The nonthyroidal illness syndrome in the non-critically ill patient

Eur J Clin Invest. 2011 Feb;41(2):212-20. doi: 10.1111/j.1365-2362.2010.02395.x. Epub 2010 Oct 21.


Background: The nonthyroidal illness syndrome (NTIS) is a very common clinical entity among hospitalized patients and has been reported in practically every severe illness and acute or chronic stressful event. There is a large body of data associating the presence of NTIS with the severity of the underlying disease. Most of these studies concern intensive care unit (ICU) patients, whereas the non-critically ill patients outside the ICU setting are less well studied.

Design: We provide a review of the existing literature focusing on studies examining NTIS in non-critically ill patients and attempt to summarize the pathophysiological pathways underlying the syndrome, its prognostic role, as well as the current intervention studies mainly from a clinical standpoint.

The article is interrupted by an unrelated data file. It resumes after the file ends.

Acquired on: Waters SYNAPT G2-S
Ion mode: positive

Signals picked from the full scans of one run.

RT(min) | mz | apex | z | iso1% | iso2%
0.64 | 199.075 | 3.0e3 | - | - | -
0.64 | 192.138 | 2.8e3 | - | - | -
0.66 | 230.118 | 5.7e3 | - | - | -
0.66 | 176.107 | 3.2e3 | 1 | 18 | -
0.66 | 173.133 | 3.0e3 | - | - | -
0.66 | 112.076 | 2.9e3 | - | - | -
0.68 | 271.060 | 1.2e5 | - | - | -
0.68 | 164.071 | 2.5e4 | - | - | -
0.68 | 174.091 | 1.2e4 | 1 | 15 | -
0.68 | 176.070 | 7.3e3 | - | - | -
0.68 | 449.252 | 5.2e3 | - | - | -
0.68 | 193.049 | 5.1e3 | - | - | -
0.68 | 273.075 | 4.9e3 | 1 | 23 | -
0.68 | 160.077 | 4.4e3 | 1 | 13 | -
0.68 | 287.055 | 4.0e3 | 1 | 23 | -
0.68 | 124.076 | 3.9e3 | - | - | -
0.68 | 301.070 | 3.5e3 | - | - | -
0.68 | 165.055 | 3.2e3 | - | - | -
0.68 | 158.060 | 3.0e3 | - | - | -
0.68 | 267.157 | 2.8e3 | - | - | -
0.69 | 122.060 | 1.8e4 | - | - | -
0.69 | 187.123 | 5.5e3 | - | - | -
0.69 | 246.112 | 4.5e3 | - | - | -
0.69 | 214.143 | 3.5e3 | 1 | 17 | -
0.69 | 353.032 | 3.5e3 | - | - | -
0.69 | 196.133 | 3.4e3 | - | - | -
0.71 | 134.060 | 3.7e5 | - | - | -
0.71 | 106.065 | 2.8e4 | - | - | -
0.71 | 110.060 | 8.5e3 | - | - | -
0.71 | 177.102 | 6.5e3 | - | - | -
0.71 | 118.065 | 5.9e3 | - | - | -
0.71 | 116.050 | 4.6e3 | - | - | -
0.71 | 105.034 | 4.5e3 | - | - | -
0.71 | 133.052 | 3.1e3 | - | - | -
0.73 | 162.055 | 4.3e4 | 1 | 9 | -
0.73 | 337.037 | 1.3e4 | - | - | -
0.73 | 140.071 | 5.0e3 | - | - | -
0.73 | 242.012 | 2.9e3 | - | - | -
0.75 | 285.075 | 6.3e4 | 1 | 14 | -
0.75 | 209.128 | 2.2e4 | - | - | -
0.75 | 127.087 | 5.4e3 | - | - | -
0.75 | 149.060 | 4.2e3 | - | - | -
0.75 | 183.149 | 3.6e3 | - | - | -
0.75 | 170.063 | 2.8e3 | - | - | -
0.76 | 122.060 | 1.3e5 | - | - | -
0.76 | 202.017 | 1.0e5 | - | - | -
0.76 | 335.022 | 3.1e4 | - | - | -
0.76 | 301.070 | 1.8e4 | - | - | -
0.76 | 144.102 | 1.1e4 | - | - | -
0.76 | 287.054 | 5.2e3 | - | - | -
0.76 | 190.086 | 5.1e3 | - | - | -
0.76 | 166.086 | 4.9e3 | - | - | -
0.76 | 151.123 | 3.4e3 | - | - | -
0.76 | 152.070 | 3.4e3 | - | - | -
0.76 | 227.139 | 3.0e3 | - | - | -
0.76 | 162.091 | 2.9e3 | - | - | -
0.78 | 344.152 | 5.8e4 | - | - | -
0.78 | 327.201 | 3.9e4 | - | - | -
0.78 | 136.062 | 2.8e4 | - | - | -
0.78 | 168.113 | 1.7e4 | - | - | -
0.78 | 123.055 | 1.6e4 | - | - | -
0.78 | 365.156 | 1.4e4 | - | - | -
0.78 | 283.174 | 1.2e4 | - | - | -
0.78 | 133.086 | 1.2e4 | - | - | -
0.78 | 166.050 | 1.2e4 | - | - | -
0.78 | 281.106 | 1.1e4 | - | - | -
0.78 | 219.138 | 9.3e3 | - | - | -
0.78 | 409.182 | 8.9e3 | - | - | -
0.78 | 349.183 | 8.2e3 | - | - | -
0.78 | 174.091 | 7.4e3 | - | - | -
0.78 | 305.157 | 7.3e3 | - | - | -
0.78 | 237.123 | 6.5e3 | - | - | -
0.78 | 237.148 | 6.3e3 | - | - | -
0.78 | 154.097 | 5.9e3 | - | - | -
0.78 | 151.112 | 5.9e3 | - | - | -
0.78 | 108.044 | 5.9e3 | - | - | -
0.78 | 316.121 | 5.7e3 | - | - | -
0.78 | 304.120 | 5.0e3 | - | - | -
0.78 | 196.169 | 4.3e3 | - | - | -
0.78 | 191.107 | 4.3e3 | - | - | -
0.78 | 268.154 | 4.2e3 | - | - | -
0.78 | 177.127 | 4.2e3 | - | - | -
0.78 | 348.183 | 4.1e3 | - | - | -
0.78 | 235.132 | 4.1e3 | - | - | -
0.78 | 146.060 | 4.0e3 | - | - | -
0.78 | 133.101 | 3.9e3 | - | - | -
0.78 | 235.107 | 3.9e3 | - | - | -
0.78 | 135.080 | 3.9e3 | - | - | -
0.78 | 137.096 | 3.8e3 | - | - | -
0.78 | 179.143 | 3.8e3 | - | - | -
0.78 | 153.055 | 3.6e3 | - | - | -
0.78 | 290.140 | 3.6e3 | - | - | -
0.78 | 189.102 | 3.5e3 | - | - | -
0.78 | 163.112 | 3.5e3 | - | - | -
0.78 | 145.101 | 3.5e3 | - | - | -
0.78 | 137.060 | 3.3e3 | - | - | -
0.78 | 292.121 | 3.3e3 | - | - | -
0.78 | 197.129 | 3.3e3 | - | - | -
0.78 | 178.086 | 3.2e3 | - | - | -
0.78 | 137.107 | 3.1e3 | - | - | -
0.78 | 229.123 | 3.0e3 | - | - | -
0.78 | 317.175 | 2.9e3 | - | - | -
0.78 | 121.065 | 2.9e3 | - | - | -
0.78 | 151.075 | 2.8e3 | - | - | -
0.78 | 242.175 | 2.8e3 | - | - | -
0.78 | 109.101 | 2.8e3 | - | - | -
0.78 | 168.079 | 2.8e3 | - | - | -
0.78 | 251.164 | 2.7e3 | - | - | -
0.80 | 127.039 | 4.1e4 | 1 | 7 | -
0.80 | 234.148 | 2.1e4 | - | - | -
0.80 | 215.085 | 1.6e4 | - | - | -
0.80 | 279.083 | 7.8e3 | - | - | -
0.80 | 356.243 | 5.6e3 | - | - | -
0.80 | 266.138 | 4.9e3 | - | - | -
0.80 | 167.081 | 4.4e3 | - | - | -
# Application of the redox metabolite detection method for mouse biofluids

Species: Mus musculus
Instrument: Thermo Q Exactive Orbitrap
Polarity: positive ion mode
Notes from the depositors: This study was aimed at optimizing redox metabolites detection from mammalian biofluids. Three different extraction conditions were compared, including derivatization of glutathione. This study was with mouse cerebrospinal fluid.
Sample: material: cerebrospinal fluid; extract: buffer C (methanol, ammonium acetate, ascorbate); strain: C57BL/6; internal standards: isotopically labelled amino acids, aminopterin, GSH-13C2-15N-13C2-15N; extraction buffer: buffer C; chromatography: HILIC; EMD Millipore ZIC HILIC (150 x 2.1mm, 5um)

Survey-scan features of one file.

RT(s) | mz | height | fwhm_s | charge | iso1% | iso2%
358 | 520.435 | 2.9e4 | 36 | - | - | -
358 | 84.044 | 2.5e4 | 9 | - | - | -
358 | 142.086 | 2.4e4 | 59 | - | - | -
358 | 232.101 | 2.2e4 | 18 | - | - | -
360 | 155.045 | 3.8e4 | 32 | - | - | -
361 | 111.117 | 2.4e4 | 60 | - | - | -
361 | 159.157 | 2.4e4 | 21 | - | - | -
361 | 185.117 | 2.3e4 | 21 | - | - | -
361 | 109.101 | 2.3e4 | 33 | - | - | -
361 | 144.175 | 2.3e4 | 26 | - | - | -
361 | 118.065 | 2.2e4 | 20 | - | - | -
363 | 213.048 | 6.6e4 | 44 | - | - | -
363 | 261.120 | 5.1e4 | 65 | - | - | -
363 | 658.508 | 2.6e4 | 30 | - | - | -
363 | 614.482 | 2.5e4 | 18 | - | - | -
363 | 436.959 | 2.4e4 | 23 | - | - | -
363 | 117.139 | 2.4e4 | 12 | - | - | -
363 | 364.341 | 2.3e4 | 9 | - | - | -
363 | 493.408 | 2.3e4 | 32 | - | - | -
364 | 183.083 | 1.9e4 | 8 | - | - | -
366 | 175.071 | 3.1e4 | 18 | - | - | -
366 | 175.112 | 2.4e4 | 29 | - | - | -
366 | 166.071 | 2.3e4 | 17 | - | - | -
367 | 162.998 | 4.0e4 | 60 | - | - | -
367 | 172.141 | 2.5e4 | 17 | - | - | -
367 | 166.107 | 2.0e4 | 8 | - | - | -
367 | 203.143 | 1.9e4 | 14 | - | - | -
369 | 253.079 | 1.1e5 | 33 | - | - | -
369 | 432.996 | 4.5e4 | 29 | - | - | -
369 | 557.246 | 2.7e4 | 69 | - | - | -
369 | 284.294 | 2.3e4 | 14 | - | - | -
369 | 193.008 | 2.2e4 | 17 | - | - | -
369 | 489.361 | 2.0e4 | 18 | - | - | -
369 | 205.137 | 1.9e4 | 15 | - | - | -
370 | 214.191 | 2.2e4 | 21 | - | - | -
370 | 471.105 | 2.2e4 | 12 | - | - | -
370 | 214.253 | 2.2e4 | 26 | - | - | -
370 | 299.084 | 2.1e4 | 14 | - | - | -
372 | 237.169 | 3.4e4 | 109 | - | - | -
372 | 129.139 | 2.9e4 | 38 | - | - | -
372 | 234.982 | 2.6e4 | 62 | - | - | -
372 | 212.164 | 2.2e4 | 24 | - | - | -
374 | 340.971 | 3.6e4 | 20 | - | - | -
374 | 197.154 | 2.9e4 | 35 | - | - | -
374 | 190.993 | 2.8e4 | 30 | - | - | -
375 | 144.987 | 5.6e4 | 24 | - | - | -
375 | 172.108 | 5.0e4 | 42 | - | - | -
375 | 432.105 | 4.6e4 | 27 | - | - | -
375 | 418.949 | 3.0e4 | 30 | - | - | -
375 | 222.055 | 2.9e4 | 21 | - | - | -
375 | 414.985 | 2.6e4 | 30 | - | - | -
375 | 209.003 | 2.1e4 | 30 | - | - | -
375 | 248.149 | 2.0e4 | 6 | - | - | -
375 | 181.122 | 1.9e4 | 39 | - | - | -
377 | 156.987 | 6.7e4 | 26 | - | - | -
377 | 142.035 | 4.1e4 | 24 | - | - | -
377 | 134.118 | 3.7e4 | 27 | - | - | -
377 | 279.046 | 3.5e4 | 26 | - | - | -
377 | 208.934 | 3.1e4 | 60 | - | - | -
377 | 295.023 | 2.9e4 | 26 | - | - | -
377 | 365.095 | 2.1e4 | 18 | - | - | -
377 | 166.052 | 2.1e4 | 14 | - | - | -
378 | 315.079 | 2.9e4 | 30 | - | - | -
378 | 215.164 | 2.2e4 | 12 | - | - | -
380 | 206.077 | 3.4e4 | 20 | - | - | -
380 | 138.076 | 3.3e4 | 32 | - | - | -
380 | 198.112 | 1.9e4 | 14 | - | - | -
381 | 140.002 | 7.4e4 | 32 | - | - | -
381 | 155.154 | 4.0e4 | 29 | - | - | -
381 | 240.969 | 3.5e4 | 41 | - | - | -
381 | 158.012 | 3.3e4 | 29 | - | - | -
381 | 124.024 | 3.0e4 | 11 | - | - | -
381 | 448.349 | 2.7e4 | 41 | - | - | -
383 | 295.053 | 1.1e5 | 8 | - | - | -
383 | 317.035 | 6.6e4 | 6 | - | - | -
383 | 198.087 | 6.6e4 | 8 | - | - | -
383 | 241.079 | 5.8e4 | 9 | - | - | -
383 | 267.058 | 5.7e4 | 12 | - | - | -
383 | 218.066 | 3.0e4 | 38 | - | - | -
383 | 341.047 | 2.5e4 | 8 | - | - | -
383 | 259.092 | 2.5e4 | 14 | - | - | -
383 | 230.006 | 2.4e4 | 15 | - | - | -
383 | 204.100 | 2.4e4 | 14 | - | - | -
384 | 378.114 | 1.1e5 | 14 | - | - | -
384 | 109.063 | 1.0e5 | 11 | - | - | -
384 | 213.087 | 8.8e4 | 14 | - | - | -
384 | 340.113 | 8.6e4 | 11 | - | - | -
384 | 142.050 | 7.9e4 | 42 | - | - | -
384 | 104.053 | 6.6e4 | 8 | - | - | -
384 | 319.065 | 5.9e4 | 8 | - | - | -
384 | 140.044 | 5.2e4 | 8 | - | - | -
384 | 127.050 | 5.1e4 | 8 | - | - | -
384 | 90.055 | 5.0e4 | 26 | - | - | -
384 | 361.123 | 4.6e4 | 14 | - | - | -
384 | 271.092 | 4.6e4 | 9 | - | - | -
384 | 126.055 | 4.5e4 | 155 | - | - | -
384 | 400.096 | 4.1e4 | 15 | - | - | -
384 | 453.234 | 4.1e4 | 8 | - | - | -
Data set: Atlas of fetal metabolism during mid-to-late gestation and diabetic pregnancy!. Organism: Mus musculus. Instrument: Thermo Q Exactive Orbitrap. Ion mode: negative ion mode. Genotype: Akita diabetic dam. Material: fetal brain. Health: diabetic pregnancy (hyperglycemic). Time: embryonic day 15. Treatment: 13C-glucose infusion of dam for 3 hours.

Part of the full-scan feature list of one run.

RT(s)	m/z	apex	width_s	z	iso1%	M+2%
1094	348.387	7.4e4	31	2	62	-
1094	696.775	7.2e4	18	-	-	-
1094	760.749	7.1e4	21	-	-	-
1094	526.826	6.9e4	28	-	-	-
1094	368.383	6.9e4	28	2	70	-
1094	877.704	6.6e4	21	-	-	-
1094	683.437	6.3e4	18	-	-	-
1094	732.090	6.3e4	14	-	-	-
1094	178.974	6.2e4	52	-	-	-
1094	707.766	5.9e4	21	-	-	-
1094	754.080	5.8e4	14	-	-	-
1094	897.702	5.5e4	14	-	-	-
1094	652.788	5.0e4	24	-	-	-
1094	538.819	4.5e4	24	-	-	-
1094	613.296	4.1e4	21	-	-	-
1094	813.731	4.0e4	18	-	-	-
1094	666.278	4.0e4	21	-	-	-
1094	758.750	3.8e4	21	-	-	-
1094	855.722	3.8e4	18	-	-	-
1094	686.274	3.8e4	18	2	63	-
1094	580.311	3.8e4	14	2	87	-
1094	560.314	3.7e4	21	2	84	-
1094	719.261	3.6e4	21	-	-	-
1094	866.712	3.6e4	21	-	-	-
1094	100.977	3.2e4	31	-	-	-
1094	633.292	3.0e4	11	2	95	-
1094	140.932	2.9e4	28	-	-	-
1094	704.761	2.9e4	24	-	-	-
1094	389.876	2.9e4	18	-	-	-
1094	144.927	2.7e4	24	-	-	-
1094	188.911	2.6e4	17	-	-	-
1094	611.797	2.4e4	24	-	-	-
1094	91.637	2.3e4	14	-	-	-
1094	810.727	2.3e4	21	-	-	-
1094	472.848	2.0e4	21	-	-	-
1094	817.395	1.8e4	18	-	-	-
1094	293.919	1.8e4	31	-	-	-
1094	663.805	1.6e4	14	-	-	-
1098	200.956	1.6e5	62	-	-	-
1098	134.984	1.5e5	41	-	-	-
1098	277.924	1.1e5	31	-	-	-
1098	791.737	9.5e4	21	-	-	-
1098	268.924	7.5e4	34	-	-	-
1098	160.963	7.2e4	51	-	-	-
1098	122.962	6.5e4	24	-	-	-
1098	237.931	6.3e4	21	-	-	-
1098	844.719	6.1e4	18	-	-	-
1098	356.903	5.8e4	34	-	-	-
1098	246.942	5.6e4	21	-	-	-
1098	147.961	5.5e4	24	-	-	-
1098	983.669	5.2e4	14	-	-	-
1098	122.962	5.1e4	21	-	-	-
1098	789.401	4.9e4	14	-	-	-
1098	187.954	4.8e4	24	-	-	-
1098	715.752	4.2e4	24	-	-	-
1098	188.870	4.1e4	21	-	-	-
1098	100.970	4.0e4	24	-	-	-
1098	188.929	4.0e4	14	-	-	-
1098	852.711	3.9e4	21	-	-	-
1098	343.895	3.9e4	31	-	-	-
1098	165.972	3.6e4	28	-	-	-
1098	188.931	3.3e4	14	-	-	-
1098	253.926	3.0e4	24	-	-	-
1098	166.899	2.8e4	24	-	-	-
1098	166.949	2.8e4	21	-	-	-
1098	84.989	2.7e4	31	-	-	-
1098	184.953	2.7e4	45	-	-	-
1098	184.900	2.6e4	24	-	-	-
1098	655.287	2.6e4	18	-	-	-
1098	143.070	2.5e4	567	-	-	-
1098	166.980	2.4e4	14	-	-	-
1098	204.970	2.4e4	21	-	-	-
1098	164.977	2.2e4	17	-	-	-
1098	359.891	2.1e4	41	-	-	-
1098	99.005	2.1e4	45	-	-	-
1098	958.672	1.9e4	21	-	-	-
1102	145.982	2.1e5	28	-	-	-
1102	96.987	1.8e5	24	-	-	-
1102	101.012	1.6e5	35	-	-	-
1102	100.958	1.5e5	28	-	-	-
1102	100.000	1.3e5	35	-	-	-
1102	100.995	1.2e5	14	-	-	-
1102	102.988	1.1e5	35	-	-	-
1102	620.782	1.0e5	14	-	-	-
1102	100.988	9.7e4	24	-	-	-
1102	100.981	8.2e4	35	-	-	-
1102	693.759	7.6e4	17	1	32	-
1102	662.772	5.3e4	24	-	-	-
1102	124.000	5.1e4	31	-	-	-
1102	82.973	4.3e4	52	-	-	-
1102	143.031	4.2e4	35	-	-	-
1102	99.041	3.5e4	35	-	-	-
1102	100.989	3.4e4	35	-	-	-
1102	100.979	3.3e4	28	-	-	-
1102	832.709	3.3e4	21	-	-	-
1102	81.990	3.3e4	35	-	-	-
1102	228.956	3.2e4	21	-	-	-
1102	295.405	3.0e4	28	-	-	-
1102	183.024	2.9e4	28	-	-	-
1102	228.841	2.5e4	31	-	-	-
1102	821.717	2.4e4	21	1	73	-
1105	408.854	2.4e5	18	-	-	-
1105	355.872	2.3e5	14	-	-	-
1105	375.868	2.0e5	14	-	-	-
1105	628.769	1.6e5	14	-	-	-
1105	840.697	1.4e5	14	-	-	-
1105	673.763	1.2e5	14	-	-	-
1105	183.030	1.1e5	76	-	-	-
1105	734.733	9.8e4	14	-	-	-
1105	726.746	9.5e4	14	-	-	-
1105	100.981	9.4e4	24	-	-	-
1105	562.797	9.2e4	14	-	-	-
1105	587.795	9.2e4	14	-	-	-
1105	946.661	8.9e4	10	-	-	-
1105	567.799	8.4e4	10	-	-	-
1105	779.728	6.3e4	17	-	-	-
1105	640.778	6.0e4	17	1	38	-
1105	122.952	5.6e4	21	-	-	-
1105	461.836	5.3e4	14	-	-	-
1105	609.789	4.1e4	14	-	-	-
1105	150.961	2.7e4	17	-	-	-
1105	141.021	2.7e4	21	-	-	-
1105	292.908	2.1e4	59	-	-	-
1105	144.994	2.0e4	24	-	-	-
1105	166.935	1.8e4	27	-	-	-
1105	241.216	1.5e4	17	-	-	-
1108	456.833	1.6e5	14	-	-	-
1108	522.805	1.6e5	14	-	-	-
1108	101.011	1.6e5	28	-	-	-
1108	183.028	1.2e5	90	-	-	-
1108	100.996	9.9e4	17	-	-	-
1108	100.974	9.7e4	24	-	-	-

Results: The aetiology of the NTIS is multifactorial and varies among different groups of patients. Experimental and clinical findings suggest that inflammatory cytokines are implicated in the pathogenesis of the syndrome, whereas recent evidence re-evaluate the role of deiodinases in thyroid hormone metabolism not only in the periphery but also in the hypothalamus and the pituitary and thus in the alterations accompanying NTIS. Clinical data examining the effectiveness of thyroid hormone supplementation in NTIS remain controversial.

Conclusions: As long as there is no clear evidence of benefit from thyroid hormone replacement and until well-designed studies confirm its efficacy, thyroxine supplementation should not be recommended for the treatment of NTIS.

Publication types

  • Review

MeSH terms

  • Critical Illness
  • Euthyroid Sick Syndromes / epidemiology
  • Euthyroid Sick Syndromes / physiopathology*
  • Humans
  • Intensive Care Units
  • Severity of Illness Index
  • Thyroid Gland
  • Thyroid Hormones / blood
  • Thyroid Hormones / metabolism*


  • Thyroid Hormones